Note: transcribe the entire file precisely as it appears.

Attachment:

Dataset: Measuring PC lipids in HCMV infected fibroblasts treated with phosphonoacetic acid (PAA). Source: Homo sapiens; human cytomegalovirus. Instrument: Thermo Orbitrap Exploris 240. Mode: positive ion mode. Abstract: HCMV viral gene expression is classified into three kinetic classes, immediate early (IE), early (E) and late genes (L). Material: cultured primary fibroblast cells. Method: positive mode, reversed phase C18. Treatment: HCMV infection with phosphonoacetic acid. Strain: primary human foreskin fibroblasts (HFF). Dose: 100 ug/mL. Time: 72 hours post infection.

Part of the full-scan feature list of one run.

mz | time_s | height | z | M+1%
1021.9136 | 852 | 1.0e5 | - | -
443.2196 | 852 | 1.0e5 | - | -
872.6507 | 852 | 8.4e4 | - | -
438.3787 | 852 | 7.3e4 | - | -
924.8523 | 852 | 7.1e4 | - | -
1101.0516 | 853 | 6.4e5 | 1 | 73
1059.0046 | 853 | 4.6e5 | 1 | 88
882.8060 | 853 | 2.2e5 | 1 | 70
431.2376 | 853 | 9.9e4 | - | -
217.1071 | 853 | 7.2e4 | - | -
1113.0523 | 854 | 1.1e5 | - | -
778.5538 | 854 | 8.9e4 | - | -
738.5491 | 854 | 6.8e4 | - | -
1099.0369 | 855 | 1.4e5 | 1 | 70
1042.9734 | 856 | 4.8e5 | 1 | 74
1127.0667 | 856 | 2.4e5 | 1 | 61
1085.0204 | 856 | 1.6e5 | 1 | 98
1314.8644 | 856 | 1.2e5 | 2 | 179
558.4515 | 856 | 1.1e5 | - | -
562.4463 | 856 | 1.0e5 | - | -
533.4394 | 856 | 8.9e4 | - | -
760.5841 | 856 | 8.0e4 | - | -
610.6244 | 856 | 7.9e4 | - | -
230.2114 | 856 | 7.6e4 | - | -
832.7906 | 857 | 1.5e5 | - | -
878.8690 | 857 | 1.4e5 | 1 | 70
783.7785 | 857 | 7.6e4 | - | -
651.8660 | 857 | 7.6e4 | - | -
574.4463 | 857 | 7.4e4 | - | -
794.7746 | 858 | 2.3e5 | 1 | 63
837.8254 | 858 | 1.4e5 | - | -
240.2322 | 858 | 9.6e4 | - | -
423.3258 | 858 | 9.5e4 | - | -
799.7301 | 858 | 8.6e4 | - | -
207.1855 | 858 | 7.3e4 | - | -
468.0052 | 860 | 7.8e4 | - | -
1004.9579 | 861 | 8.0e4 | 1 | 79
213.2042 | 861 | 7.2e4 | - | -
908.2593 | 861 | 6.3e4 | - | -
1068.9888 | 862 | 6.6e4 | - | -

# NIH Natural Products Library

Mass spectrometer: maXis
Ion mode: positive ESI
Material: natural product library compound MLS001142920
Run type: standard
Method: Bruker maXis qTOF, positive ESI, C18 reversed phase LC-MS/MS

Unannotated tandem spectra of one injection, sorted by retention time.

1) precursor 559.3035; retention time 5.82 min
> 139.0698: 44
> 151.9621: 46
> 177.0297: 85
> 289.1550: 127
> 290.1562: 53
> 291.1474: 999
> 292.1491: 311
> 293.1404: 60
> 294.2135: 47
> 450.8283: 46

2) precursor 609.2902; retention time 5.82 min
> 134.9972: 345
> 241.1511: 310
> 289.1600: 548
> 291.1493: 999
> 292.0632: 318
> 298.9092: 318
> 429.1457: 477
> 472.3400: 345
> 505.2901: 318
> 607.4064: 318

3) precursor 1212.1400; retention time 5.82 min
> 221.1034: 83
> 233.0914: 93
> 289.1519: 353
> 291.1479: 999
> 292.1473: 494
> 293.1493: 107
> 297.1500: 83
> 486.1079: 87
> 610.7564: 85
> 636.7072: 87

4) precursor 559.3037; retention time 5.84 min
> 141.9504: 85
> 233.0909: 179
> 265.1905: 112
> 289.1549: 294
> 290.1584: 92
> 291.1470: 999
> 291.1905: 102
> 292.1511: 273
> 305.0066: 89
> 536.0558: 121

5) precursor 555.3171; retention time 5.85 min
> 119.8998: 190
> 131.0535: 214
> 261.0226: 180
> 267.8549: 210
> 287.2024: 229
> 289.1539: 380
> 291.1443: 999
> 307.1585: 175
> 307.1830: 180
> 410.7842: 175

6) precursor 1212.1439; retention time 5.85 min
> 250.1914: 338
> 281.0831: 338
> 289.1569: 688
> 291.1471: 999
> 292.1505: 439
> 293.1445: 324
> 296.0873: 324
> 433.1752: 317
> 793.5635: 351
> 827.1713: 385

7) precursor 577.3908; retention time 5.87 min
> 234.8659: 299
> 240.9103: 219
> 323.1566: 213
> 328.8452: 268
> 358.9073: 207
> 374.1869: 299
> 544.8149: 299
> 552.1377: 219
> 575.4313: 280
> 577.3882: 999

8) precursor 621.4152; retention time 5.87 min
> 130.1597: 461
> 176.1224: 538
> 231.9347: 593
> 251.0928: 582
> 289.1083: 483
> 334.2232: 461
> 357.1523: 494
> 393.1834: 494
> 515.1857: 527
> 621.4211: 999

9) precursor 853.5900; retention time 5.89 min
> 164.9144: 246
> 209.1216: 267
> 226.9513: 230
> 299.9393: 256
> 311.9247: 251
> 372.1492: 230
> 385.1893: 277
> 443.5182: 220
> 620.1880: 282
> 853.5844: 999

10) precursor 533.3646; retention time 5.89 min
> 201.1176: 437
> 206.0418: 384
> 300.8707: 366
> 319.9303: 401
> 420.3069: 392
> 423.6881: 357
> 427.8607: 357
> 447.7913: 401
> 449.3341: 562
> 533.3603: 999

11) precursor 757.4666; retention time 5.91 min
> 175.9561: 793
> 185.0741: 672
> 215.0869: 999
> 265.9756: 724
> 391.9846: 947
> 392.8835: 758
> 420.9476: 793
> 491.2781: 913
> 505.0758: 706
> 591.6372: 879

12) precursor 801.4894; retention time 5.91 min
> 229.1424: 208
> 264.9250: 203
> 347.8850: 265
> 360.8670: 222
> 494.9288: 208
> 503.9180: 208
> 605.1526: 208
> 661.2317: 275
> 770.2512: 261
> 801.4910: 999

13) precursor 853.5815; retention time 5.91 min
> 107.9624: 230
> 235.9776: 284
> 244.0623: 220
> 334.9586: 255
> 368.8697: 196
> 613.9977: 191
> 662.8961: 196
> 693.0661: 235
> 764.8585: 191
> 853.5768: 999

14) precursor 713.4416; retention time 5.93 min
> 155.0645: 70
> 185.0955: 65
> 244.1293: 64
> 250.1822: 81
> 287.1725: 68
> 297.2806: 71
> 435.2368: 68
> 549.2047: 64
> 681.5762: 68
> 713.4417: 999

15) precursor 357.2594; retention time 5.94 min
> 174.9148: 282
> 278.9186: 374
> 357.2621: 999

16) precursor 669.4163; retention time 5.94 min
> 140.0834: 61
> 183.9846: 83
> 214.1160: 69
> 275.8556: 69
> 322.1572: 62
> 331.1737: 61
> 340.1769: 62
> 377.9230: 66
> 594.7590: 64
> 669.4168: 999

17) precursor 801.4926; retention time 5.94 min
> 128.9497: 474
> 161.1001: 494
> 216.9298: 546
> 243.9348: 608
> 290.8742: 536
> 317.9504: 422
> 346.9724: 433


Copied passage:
Dataset: Measuring PC lipids in HCMV infected fibroblasts treated with phosphonoacetic acid (PAA). Source: Homo sapiens; human cytomegalovirus. Instrument: Thermo Orbitrap Exploris 240. Mode: positive ion mode. Abstract: HCMV viral gene expression is classified into three kinetic classes, immediate early (IE), early (E) and late genes (L). Material: cultured primary fibroblast cells. Method: positive mode, reversed phase C18. Treatment: HCMV infection with phosphonoacetic acid. Strain: primary human foreskin fibroblasts (HFF). Dose: 100 ug/mL. Time: 72 hours post infection.

Part of the full-scan feature list of one run.

mz | time_s | height | z | M+1%
1021.9136 | 852 | 1.0e5 | - | -
443.2196 | 852 | 1.0e5 | - | -
872.6507 | 852 | 8.4e4 | - | -
438.3787 | 852 | 7.3e4 | - | -
924.8523 | 852 | 7.1e4 | - | -
1101.0516 | 853 | 6.4e5 | 1 | 73
1059.0046 | 853 | 4.6e5 | 1 | 88
882.8060 | 853 | 2.2e5 | 1 | 70
431.2376 | 853 | 9.9e4 | - | -
217.1071 | 853 | 7.2e4 | - | -
1113.0523 | 854 | 1.1e5 | - | -
778.5538 | 854 | 8.9e4 | - | -
738.5491 | 854 | 6.8e4 | - | -
1099.0369 | 855 | 1.4e5 | 1 | 70
1042.9734 | 856 | 4.8e5 | 1 | 74
1127.0667 | 856 | 2.4e5 | 1 | 61
1085.0204 | 856 | 1.6e5 | 1 | 98
1314.8644 | 856 | 1.2e5 | 2 | 179
558.4515 | 856 | 1.1e5 | - | -
562.4463 | 856 | 1.0e5 | - | -
533.4394 | 856 | 8.9e4 | - | -
760.5841 | 856 | 8.0e4 | - | -
610.6244 | 856 | 7.9e4 | - | -
230.2114 | 856 | 7.6e4 | - | -
832.7906 | 857 | 1.5e5 | - | -
878.8690 | 857 | 1.4e5 | 1 | 70
783.7785 | 857 | 7.6e4 | - | -
651.8660 | 857 | 7.6e4 | - | -
574.4463 | 857 | 7.4e4 | - | -
794.7746 | 858 | 2.3e5 | 1 | 63
837.8254 | 858 | 1.4e5 | - | -
240.2322 | 858 | 9.6e4 | - | -
423.3258 | 858 | 9.5e4 | - | -
799.7301 | 858 | 8.6e4 | - | -
207.1855 | 858 | 7.3e4 | - | -
468.0052 | 860 | 7.8e4 | - | -
1004.9579 | 861 | 8.0e4 | 1 | 79
213.2042 | 861 | 7.2e4 | - | -
908.2593 | 861 | 6.3e4 | - | -
1068.9888 | 862 | 6.6e4 | - | -

# NIH Natural Products Library

Mass spectrometer: maXis
Ion mode: positive ESI
Material: natural product library compound MLS001142920
Run type: standard
Method: Bruker maXis qTOF, positive ESI, C18 reversed phase LC-MS/MS

Unannotated tandem spectra of one injection, sorted by retention time.

1) precursor 559.3035; retention time 5.82 min
> 139.0698: 44
> 151.9621: 46
> 177.0297: 85
> 289.1550: 127
> 290.1562: 53
> 291.1474: 999
> 292.1491: 311
> 293.1404: 60
> 294.2135: 47
> 450.8283: 46

2) precursor 609.2902; retention time 5.82 min
> 134.9972: 345
> 241.1511: 310
> 289.1600: 548
> 291.1493: 999
> 292.0632: 318
> 298.9092: 318
> 429.1457: 477
> 472.3400: 345
> 505.2901: 318
> 607.4064: 318

3) precursor 1212.1400; retention time 5.82 min
> 221.1034: 83
> 233.0914: 93
> 289.1519: 353
> 291.1479: 999
> 292.1473: 494
> 293.1493: 107
> 297.1500: 83
> 486.1079: 87
> 610.7564: 85
> 636.7072: 87

4) precursor 559.3037; retention time 5.84 min
> 141.9504: 85
> 233.0909: 179
> 265.1905: 112
> 289.1549: 294
> 290.1584: 92
> 291.1470: 999
> 291.1905: 102
> 292.1511: 273
> 305.0066: 89
> 536.0558: 121

5) precursor 555.3171; retention time 5.85 min
> 119.8998: 190
> 131.0535: 214
> 261.0226: 180
> 267.8549: 210
> 287.2024: 229
> 289.1539: 380
> 291.1443: 999
> 307.1585: 175
> 307.1830: 180
> 410.7842: 175

6) precursor 1212.1439; retention time 5.85 min
> 250.1914: 338
> 281.0831: 338
> 289.1569: 688
> 291.1471: 999
> 292.1505: 439
> 293.1445: 324
> 296.0873: 324
> 433.1752: 317
> 793.5635: 351
> 827.1713: 385

7) precursor 577.3908; retention time 5.87 min
> 234.8659: 299
> 240.9103: 219
> 323.1566: 213
> 328.8452: 268
> 358.9073: 207
> 374.1869: 299
> 544.8149: 299
> 552.1377: 219
> 575.4313: 280
> 577.3882: 999

8) precursor 621.4152; retention time 5.87 min
> 130.1597: 461
> 176.1224: 538
> 231.9347: 593
> 251.0928: 582
> 289.1083: 483
> 334.2232: 461
> 357.1523: 494
> 393.1834: 494
> 515.1857: 527
> 621.4211: 999

9) precursor 853.5900; retention time 5.89 min
> 164.9144: 246
> 209.1216: 267
> 226.9513: 230
> 299.9393: 256
> 311.9247: 251
> 372.1492: 230
> 385.1893: 277
> 443.5182: 220
> 620.1880: 282
> 853.5844: 999

10) precursor 533.3646; retention time 5.89 min
> 201.1176: 437
> 206.0418: 384
> 300.8707: 366
> 319.9303: 401
> 420.3069: 392
> 423.6881: 357
> 427.8607: 357
> 447.7913: 401
> 449.3341: 562
> 533.3603: 999

11) precursor 757.4666; retention time 5.91 min
> 175.9561: 793
> 185.0741: 672
> 215.0869: 999
> 265.9756: 724
> 391.9846: 947
> 392.8835: 758
> 420.9476: 793
> 491.2781: 913
> 505.0758: 706
> 591.6372: 879

12) precursor 801.4894; retention time 5.91 min
> 229.1424: 208
> 264.9250: 203
> 347.8850: 265
> 360.8670: 222
> 494.9288: 208
> 503.9180: 208
> 605.1526: 208
> 661.2317: 275
> 770.2512: 261
> 801.4910: 999

13) precursor 853.5815; retention time 5.91 min
> 107.9624: 230
> 235.9776: 284
> 244.0623: 220
> 334.9586: 255
> 368.8697: 196
> 613.9977: 191
> 662.8961: 196
> 693.0661: 235
> 764.8585: 191
> 853.5768: 999

14) precursor 713.4416; retention time 5.93 min
> 155.0645: 70
> 185.0955: 65
> 244.1293: 64
> 250.1822: 81
> 287.1725: 68
> 297.2806: 71
> 435.2368: 68
> 549.2047: 64
> 681.5762: 68
> 713.4417: 999

15) precursor 357.2594; retention time 5.94 min
> 174.9148: 282
> 278.9186: 374
> 357.2621: 999

16) precursor 669.4163; retention time 5.94 min
> 140.0834: 61
> 183.9846: 83
> 214.1160: 69
> 275.8556: 69
> 322.1572: 62
> 331.1737: 61
> 340.1769: 62
> 377.9230: 66
> 594.7590: 64
> 669.4168: 999

17) precursor 801.4926; retention time 5.94 min
> 128.9497: 474
> 161.1001: 494
> 216.9298: 546
> 243.9348: 608
> 290.8742: 536
> 317.9504: 422
> 346.9724: 433